As you’ve no doubt heard, BP’s own liability for the damages the Deepwater Horizon spill will cause may be limited to $75 million (though it will have to pay for cleanup).
The federal government has a large rainy day fund on hand to help mitigate the expanding damage on the Gulf Coast, generated by a tax on oil for use in cases like the Deepwater Horizon spill.
Up to $1 billion of the $1.6 billion reserve could be used to compensate for losses from the accident, as much as half of it for what is sometimes a major category of costs: damage to natural resources like fisheries and other wildlife habitats.
Under the law that established the reserve, called the Oil Spill Liability Trust Fund, the operators of the offshore rig face no more than $75 million in liability for the damages that might be claimed by individuals, companies or the government, although they are responsible for the cost of containing and cleaning up the spill.
That’s obviously puny. But to give you a sense of just how puny it is, consider that, at its current levels of spending on lobbying, BP will spend as much every six years on politicians in DC.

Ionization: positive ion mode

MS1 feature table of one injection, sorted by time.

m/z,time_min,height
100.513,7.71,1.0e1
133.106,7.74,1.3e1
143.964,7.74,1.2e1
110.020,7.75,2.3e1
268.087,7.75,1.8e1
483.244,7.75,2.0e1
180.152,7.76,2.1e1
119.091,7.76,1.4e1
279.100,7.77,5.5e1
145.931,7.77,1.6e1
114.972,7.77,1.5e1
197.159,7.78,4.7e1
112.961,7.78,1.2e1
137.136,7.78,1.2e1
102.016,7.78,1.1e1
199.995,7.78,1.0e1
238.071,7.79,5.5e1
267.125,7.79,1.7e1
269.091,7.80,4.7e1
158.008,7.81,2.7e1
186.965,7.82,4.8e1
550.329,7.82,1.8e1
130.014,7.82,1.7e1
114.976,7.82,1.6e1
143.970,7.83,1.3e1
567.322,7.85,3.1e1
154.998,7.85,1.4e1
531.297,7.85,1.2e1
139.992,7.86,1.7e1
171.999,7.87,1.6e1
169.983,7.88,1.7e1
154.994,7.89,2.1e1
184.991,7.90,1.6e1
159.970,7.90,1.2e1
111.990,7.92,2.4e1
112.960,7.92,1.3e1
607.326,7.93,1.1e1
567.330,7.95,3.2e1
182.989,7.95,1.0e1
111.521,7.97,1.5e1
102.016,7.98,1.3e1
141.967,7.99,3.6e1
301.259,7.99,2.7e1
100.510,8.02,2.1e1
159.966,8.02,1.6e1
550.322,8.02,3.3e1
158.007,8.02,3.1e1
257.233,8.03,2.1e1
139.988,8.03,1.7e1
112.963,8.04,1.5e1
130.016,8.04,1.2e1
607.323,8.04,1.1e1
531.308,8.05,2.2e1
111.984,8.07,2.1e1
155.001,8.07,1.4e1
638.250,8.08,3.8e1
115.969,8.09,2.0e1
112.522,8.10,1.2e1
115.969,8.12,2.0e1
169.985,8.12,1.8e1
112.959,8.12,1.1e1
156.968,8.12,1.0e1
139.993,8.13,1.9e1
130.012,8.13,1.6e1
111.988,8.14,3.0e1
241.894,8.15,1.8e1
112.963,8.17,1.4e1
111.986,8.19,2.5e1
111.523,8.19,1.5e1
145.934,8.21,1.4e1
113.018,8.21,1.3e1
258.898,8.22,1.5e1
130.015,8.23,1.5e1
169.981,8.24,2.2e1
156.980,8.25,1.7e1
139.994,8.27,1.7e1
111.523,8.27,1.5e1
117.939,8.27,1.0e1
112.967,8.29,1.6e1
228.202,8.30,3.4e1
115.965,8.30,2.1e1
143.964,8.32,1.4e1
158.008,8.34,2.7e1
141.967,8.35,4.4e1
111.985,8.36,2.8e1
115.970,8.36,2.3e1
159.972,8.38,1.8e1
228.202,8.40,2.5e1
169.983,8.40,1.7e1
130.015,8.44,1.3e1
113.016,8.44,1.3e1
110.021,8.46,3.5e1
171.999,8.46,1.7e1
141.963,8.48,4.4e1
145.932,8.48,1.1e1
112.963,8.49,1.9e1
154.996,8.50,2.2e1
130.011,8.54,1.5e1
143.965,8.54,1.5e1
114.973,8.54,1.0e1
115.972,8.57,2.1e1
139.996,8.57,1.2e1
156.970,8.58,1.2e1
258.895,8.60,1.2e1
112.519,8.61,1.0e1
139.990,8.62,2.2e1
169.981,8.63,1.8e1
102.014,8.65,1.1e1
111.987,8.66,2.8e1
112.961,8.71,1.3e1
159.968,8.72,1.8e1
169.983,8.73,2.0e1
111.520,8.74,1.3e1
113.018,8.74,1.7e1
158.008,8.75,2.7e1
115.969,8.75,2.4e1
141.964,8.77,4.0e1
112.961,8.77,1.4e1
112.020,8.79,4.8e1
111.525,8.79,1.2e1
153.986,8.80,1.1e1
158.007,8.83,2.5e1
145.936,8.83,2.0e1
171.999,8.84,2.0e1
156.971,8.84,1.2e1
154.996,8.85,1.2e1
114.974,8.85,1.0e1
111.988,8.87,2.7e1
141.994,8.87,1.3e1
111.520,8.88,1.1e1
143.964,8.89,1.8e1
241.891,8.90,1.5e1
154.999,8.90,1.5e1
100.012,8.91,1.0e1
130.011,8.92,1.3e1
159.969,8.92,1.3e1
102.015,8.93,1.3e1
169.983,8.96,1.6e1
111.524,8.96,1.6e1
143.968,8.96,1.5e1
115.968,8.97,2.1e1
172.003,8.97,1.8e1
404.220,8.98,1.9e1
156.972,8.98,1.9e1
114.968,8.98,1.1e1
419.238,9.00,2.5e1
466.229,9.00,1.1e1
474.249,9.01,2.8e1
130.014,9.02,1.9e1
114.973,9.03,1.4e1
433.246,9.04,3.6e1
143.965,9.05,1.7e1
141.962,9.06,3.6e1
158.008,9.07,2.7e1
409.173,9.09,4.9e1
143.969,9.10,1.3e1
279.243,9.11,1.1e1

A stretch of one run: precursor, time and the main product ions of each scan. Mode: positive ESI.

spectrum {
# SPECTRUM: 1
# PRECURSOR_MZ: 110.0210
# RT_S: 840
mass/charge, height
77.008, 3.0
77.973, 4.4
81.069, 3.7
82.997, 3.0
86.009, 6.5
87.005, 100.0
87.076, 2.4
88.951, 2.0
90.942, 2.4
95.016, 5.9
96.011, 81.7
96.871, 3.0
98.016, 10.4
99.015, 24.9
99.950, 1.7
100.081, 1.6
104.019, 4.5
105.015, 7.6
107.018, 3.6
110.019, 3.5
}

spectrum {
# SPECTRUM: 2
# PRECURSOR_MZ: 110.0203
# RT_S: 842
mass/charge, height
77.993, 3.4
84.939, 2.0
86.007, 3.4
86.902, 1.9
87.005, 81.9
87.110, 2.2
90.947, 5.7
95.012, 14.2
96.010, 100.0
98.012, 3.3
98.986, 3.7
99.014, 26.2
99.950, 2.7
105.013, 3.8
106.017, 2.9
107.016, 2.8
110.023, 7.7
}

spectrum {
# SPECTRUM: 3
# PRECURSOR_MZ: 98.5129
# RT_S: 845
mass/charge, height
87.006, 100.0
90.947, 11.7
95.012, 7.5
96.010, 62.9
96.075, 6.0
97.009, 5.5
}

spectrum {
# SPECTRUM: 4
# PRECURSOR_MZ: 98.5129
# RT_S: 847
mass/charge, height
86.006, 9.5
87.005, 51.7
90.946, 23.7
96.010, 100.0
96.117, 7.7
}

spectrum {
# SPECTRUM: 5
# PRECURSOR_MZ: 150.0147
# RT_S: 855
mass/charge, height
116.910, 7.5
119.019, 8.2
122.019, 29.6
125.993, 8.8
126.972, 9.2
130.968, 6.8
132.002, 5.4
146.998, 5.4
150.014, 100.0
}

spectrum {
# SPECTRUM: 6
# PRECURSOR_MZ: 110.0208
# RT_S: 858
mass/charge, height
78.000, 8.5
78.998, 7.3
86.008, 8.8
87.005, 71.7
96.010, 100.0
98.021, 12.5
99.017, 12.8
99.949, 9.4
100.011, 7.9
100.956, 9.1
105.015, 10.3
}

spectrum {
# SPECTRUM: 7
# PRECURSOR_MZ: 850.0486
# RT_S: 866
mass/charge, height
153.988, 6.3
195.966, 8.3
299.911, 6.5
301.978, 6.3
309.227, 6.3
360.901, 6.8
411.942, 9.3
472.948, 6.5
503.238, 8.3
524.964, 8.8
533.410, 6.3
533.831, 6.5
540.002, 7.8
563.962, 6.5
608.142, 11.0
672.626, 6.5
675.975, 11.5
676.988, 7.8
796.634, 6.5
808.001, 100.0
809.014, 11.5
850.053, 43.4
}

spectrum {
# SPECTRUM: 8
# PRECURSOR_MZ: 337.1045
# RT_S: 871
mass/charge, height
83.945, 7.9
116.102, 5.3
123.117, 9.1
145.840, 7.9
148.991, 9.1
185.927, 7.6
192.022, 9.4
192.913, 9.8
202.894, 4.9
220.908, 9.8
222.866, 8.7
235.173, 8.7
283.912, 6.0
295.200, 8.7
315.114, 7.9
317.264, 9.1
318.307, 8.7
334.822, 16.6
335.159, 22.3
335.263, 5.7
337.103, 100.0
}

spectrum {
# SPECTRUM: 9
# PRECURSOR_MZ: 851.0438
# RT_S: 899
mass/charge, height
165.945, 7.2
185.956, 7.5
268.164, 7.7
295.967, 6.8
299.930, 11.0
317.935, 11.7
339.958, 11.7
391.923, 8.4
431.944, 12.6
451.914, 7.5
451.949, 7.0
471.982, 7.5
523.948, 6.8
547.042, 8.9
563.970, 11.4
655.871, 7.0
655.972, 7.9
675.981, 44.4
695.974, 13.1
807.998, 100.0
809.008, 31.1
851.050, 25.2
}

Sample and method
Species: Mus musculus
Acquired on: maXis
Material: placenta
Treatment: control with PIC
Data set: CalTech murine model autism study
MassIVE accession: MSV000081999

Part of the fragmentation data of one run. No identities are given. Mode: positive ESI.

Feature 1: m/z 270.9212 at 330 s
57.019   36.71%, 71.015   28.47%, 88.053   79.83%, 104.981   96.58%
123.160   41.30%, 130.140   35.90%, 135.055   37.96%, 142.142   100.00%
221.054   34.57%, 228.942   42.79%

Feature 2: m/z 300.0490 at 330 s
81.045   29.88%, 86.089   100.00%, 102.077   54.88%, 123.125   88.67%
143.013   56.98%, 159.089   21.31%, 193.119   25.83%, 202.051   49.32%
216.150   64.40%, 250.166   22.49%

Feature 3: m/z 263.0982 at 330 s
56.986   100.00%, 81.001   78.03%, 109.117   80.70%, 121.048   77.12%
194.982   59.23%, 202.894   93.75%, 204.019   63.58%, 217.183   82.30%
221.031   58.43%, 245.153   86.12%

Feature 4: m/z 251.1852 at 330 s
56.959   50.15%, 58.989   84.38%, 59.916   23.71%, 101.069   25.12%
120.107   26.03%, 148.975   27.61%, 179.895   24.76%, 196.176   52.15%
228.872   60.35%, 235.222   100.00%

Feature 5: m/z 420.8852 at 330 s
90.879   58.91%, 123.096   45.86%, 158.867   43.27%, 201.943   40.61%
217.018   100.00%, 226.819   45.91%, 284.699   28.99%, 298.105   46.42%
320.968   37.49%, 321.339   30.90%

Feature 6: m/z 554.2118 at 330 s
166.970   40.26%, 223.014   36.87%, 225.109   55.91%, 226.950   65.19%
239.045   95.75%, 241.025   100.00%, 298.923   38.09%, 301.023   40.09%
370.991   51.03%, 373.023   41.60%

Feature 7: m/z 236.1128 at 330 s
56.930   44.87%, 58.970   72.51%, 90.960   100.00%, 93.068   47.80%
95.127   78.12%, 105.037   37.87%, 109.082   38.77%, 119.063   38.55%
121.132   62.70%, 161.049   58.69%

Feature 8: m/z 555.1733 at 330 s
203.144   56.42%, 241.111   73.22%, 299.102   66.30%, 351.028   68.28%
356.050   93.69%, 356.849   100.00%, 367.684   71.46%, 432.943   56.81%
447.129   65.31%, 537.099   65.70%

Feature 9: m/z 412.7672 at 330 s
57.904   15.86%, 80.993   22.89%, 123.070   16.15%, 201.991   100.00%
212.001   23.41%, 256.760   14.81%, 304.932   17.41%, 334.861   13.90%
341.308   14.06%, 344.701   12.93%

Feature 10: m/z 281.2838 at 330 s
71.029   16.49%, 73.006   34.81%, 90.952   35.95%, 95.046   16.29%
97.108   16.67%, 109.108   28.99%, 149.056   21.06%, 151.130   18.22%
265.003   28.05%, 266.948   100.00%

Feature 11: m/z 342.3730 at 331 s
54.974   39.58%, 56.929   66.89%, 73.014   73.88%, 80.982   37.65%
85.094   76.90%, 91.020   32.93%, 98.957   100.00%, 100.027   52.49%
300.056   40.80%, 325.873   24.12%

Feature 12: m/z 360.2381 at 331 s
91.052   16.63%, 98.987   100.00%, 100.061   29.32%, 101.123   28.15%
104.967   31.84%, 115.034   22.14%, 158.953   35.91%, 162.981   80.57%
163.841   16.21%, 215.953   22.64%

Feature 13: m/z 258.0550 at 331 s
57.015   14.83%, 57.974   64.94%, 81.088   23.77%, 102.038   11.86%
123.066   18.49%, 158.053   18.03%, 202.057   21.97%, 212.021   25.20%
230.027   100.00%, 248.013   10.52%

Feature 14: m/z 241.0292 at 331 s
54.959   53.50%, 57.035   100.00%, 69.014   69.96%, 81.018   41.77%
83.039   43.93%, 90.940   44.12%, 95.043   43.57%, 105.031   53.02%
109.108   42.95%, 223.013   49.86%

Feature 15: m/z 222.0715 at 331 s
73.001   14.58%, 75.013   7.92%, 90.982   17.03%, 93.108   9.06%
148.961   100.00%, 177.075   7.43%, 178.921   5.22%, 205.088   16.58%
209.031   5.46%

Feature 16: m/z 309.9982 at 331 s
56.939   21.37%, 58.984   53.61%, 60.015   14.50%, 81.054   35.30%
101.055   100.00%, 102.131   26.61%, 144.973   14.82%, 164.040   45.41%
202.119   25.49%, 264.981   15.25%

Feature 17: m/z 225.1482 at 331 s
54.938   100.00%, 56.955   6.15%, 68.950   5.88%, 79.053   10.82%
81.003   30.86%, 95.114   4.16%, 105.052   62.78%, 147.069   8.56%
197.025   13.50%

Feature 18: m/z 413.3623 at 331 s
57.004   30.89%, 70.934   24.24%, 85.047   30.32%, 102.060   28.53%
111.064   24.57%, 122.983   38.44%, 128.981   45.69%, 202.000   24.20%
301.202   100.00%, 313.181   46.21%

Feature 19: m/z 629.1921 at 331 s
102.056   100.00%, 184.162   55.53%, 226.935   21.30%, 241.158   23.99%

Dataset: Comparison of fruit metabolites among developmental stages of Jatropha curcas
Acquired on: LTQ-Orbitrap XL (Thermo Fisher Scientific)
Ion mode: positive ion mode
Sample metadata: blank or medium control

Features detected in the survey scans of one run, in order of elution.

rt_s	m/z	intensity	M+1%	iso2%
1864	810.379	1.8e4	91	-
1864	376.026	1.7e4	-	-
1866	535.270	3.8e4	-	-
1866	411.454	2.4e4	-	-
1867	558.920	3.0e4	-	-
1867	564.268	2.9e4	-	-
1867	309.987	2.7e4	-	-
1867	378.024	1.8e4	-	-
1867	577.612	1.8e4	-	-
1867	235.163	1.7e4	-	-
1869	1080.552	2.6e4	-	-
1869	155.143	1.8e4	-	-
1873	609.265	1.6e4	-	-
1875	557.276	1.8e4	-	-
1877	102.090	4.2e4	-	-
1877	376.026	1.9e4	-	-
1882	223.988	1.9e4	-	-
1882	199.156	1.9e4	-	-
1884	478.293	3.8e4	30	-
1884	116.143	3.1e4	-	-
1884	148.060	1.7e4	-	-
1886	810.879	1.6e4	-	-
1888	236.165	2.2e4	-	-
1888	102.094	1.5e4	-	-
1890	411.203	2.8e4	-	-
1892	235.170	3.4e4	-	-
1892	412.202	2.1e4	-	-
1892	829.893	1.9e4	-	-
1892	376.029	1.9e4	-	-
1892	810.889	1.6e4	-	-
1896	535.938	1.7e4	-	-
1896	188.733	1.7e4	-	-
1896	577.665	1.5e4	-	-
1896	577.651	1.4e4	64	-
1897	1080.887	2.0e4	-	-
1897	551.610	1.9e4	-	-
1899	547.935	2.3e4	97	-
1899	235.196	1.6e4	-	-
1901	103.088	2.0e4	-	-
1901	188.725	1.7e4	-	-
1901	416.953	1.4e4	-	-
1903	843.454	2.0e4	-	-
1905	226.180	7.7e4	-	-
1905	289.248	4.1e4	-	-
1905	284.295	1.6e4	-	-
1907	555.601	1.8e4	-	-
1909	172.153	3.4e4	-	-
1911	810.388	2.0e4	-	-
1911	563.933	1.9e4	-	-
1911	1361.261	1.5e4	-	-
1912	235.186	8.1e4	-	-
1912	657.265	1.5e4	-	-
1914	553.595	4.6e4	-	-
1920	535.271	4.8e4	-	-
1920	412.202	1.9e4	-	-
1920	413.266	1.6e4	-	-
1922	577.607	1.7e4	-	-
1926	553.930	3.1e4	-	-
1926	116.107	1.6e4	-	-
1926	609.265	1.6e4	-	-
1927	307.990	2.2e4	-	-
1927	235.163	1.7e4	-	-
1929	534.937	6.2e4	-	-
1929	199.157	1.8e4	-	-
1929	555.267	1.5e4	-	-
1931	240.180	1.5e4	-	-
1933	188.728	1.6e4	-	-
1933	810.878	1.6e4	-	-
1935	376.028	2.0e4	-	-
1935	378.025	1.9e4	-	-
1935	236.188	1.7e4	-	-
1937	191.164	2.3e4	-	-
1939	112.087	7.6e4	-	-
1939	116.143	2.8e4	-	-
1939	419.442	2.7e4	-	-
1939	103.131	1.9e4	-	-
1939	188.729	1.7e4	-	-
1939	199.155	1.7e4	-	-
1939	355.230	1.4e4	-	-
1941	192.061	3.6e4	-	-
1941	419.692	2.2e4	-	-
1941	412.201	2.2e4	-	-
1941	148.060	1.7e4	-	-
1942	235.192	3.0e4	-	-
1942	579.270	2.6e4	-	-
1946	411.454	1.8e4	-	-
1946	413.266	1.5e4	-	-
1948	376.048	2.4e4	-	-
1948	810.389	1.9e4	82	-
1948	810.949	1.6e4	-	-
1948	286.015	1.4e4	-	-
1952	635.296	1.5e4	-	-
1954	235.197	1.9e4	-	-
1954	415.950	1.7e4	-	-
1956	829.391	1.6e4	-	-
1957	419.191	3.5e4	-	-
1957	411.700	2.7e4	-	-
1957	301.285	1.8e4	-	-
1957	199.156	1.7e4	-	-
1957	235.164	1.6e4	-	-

BP is one of the most powerful corporations operating in the United States. Its 2009 revenues of $327bn are enough to rank BP as the third-largest corporation in the country. It spends aggressively to influence US policy and regulatory oversight.
In 2009, the company spent nearly $16m on lobbying the federal government, ranking it among the 20 highest spenders that year, and shattering its own previous record of $10.4m set in 2008. In 2008, it also spent more than $530,000 on federal elections, placing it among the oil industry’s top 10 political spenders.
But the puny amount for which BP will be liable for damages didn’t stop them from potentially trying to make their liability even punier. The early contracts it drew up to pay Alabama fishermen to help contain the spill included a $5000 damage limit, which presumably wouldn’t even cover the cost of a fishing boat.
Alabama Attorney General Troy King said tonight that he has told representatives of BP Plc. that they should stop circulating settlement agreements among coastal Alabamians.
The agreements, King said, essentially require that people give up the right to sue in exchange for payment of up to $5,000.
By the end of Sunday, BP aimed to sign up 500 fishing boats in Alabama, Mississippi and Florida to deploy boom.
BP had distributed a contract to fishermen it was hiring that waived their right to sue BP and required confidentiality and other items, sparking protests in Louisiana and elsewhere.
Darren Beaudo, a spokesman for BP, said the waiver requirement had been stripped out, and that ones already signed would not be enforced.
Next time some DC politico gets $5000 from BP, I hope they reflect on the fact that that’s all BP wants to pay for putting a family’s entire livelihood on the line.